Recently a few friends and I started a whiskey tasting club as
an excuse to consume expensive liquor an opportunity to educate our palates on the nuances of high-quality blended malt beverages.
At our second meeting, our sergeant-at-arms laid a bottle of clear spirits on the table.
"Ahoy!," I said. "Remember, this is whiskey club, sir!"
"Indeed," he answered. "And this is white whiskey."
White whiskey is not, as I first assumed, the hoary grandfather of regular whiskey, that is to say, a super-aged fermented mash beverage, but rather, quite the opposite.
Most whiskeys are aged (sometimes up to 30 years), which deepens their flavors and darkens their color. Originally popular among bootleggers looking for easy turnover and a quick profit, white whiskey (also called "white dog" or "moonshine") doesn't involve a maturation process. Although white whiskeys were at one time rough in taste, 21st century versions are produced in small batches using more refined distillation techniques that eliminate the harsher notes to produce a mild spirit that is more fruity than smoky.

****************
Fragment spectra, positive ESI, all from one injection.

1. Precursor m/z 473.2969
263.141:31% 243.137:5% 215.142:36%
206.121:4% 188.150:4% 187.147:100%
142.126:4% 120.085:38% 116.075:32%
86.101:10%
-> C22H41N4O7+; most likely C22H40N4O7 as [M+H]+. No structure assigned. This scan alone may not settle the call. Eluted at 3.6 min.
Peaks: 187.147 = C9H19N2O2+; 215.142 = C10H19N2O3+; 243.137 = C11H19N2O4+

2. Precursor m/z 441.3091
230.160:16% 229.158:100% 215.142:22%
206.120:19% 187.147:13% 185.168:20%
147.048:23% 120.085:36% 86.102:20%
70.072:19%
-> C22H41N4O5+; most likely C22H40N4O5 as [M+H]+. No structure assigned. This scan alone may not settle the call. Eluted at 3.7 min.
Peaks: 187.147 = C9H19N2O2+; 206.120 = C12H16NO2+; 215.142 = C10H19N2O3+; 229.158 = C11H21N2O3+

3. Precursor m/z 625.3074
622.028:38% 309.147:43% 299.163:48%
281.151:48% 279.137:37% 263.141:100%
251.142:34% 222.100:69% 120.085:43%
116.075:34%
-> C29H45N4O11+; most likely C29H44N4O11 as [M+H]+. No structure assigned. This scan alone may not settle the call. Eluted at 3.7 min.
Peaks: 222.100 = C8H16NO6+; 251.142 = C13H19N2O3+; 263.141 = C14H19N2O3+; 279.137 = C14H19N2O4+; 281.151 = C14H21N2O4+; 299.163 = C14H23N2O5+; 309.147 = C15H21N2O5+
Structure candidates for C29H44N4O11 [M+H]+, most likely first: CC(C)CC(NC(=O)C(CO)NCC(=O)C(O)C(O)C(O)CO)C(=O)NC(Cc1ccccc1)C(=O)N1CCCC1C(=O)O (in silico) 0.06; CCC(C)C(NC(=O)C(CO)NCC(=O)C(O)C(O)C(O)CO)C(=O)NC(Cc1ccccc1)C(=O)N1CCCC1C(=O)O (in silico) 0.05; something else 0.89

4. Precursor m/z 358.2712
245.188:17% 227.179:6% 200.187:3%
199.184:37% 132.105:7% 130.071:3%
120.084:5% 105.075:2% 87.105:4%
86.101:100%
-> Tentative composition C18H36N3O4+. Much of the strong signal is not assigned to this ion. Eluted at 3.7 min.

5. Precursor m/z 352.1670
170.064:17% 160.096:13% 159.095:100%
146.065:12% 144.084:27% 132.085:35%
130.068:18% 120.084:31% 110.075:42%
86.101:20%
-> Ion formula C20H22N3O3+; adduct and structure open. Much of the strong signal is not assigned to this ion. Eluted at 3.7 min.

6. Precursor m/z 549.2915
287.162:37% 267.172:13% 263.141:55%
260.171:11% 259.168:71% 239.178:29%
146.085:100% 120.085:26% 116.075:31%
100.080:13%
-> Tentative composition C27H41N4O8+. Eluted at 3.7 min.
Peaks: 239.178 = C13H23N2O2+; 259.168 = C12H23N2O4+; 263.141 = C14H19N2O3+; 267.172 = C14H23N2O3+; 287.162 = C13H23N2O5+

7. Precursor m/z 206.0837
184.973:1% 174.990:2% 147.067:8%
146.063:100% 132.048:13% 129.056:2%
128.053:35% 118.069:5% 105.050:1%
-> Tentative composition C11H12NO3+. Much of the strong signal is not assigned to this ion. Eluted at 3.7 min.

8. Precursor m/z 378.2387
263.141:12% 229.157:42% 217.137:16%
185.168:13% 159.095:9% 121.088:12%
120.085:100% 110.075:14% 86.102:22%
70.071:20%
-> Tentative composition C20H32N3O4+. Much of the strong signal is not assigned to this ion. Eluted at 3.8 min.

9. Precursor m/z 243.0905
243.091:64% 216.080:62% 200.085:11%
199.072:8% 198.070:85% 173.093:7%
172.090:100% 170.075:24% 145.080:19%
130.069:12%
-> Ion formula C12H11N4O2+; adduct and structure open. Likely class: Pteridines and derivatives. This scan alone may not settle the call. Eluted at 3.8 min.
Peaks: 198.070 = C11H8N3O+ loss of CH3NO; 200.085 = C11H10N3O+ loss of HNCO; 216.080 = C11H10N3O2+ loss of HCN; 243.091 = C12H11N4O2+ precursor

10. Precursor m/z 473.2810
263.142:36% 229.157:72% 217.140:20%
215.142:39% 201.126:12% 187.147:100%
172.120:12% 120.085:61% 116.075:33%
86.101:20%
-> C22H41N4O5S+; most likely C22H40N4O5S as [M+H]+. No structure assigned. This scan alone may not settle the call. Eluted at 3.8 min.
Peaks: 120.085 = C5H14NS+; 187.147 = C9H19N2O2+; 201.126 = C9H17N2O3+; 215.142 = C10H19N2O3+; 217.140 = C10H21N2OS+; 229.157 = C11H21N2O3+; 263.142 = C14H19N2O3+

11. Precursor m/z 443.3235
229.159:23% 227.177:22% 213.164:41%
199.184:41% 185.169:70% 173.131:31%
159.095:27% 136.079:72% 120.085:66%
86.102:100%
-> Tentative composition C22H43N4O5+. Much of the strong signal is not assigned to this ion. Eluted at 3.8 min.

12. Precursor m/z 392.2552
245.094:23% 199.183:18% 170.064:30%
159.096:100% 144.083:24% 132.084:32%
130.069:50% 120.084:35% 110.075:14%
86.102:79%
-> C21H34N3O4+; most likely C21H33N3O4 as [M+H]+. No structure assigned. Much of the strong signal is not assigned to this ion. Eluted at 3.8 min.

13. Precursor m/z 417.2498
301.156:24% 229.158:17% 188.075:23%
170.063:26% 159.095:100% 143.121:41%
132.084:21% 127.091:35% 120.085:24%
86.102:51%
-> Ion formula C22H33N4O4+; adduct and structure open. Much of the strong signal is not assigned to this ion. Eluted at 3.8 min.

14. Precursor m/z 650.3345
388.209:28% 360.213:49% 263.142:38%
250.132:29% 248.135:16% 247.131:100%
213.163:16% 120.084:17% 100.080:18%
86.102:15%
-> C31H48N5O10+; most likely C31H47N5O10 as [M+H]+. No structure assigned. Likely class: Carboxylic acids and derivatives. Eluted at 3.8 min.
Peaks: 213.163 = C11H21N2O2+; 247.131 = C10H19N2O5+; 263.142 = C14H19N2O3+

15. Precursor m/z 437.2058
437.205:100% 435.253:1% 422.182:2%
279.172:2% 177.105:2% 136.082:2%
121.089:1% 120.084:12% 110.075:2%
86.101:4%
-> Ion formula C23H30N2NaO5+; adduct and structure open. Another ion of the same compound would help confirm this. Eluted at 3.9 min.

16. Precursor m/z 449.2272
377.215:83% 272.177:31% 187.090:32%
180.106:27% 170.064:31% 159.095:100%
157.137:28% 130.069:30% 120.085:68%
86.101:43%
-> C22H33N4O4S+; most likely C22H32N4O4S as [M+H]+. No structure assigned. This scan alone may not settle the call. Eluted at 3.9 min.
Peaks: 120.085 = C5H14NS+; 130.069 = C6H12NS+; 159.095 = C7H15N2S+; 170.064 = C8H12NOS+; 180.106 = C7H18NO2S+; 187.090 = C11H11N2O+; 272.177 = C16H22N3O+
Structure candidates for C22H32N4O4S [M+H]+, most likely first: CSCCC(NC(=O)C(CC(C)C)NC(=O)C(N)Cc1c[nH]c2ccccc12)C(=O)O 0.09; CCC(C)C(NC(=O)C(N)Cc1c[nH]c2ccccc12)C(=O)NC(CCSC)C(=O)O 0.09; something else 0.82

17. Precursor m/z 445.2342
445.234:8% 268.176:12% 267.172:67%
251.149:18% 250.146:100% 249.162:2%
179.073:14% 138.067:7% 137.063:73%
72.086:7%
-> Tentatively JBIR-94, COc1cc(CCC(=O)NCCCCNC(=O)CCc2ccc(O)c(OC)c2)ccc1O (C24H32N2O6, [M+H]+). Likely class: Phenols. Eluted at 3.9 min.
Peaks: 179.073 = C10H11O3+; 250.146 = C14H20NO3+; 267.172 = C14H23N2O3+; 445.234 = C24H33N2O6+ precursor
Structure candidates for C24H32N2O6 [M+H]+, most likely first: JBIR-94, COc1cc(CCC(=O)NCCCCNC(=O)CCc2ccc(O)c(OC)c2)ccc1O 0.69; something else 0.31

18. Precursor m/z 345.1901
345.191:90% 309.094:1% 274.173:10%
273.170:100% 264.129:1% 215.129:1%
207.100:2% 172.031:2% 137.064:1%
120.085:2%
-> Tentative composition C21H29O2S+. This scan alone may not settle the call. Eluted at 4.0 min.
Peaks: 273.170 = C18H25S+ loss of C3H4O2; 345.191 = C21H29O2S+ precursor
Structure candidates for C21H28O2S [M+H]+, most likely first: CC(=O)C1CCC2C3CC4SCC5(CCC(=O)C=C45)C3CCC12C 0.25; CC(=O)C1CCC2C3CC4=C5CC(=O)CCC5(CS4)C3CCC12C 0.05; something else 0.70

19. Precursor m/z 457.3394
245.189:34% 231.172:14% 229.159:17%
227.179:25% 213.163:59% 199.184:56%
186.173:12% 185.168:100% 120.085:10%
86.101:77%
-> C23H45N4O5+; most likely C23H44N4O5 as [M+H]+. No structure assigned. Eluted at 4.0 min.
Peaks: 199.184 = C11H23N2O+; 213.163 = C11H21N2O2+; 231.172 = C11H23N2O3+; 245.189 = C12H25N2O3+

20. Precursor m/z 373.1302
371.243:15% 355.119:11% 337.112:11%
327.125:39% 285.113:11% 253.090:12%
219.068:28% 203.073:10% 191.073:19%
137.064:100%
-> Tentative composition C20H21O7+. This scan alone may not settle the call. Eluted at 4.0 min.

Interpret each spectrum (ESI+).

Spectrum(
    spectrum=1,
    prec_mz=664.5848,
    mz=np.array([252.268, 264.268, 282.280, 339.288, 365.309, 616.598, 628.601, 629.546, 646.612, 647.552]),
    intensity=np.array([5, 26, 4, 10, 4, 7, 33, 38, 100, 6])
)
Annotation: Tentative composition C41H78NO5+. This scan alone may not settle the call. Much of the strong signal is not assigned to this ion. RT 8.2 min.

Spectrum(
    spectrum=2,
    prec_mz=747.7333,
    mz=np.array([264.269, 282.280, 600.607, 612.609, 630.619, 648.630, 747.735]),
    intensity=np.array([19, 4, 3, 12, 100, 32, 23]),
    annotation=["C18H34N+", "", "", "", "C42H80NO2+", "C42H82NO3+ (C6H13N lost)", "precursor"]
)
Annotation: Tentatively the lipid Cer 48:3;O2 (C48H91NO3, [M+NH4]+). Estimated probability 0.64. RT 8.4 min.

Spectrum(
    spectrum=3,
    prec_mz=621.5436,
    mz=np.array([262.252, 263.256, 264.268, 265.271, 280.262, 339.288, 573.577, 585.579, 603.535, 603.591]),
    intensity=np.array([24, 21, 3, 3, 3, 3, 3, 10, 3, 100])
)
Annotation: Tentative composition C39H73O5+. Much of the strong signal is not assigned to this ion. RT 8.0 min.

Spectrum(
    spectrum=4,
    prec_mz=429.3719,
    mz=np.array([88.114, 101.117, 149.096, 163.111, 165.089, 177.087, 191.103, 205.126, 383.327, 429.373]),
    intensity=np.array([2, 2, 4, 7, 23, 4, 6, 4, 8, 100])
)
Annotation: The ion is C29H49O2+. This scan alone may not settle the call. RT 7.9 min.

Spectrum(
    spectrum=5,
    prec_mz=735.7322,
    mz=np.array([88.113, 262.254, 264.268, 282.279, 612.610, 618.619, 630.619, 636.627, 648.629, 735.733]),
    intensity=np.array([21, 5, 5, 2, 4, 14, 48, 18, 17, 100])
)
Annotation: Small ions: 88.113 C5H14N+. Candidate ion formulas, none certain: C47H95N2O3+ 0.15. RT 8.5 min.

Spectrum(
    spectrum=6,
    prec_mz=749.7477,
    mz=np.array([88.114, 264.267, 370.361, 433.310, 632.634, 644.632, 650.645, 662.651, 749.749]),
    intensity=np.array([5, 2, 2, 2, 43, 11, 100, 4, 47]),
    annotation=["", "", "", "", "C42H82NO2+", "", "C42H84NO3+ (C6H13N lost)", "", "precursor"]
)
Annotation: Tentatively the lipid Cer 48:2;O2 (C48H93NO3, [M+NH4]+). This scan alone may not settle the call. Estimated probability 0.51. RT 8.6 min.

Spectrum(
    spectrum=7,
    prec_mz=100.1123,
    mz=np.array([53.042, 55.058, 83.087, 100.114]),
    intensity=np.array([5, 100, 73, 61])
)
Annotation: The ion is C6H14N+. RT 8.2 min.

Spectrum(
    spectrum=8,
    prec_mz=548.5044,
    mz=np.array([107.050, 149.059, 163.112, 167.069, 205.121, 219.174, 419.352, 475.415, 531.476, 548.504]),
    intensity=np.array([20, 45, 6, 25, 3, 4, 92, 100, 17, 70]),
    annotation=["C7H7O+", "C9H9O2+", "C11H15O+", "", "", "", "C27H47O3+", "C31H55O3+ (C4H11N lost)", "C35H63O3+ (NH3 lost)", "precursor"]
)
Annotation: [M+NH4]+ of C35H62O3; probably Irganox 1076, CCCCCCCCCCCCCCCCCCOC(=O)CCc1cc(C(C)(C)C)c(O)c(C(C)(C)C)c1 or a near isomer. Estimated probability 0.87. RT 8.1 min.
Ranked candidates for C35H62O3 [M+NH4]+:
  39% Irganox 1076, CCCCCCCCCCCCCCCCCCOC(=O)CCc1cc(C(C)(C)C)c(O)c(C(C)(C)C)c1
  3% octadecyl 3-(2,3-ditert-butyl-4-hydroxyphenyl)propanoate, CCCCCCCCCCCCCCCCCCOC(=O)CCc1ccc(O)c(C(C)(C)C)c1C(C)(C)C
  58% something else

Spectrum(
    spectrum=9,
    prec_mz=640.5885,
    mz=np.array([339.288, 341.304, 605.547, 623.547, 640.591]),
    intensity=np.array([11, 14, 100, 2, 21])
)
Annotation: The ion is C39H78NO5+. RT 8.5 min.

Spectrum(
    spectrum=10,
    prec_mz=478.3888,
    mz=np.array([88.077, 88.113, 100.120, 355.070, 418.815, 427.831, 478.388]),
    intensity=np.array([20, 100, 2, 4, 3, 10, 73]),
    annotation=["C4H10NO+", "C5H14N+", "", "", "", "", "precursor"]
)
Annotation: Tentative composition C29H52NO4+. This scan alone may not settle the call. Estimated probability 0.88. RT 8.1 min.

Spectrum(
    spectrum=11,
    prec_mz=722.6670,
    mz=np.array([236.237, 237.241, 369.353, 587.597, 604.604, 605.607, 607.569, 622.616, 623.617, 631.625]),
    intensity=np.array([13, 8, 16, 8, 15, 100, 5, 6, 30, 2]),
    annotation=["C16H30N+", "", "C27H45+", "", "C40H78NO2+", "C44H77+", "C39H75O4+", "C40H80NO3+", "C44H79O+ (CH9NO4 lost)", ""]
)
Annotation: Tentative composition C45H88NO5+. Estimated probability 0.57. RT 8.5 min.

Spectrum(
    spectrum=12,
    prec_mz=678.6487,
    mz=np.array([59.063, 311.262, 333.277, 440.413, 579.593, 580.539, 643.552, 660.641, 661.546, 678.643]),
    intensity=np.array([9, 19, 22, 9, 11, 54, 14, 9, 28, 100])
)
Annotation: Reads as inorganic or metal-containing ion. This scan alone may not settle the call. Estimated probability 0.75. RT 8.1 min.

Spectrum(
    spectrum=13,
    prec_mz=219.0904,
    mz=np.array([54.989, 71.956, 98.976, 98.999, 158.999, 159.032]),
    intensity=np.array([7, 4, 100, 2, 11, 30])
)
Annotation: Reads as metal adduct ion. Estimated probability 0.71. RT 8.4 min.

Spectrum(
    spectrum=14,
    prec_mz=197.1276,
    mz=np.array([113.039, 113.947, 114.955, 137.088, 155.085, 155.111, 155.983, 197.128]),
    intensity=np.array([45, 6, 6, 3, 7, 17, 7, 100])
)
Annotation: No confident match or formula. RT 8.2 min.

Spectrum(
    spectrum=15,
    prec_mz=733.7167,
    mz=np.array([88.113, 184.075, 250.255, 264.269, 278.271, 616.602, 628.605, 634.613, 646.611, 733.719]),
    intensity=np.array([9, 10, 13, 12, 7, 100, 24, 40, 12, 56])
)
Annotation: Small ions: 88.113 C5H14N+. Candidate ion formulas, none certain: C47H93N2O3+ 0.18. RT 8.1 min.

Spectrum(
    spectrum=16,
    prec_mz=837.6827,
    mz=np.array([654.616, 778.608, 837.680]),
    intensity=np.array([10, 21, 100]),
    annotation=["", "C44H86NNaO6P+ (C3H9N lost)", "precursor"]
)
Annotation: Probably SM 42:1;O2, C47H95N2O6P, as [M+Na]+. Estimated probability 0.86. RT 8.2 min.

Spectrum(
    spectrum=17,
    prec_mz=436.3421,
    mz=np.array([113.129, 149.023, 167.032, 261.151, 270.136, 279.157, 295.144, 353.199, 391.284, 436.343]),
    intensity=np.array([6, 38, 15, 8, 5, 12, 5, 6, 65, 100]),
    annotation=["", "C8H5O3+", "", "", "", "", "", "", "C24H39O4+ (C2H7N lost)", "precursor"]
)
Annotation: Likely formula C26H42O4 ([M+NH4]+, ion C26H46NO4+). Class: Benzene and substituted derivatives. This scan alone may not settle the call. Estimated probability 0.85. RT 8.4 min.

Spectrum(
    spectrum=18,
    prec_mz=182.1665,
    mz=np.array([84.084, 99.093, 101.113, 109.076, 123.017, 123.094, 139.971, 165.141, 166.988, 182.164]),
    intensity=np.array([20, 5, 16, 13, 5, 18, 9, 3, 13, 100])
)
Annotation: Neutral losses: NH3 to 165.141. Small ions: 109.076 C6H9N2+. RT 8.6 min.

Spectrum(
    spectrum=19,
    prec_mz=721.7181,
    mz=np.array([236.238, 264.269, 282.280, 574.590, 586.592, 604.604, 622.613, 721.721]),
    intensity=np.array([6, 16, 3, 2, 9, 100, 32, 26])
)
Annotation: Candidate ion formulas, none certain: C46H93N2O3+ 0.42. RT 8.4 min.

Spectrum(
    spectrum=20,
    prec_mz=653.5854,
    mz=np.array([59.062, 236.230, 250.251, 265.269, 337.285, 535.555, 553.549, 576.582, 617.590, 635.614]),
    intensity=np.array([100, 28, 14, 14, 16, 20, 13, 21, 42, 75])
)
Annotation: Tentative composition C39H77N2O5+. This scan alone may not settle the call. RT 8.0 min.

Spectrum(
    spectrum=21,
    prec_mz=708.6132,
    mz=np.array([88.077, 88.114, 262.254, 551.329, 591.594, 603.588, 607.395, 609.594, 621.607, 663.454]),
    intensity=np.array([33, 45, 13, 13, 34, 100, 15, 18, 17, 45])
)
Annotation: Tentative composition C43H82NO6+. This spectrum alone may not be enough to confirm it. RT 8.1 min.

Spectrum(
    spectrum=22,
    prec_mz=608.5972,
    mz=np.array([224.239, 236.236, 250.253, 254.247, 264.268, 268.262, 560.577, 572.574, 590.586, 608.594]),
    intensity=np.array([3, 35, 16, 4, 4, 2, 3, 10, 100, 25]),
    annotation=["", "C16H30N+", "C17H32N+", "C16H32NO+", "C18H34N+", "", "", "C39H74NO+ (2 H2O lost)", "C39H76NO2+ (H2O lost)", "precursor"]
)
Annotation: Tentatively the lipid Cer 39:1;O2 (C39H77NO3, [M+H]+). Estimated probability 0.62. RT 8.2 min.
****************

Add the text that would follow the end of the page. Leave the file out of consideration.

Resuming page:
The white whiskey proffered by my fellow member at that night's meeting was from Park City's High West Distillery. With hints of vanilla and blueberry, this spirit was pleasant to sip (especially slightly chilled with a large ice cube), but maybe even better in a cocktail like this one from saveur.com:
White Whiskey Punch
2 oz white whiskey 2 oz pineapple juice 1 oz fresh lime juice 1 oz simple syrup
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Mix ingredients in a shaker with ice. Shake vigorously and strain into glass with ice.
Some claim the return of white whiskey to be merely faddish trend and that real connoisseurs will always prefer the aged brown stuff. As I am not a whiskey aficionado (yet), I'm okay with the crystal clear stuff.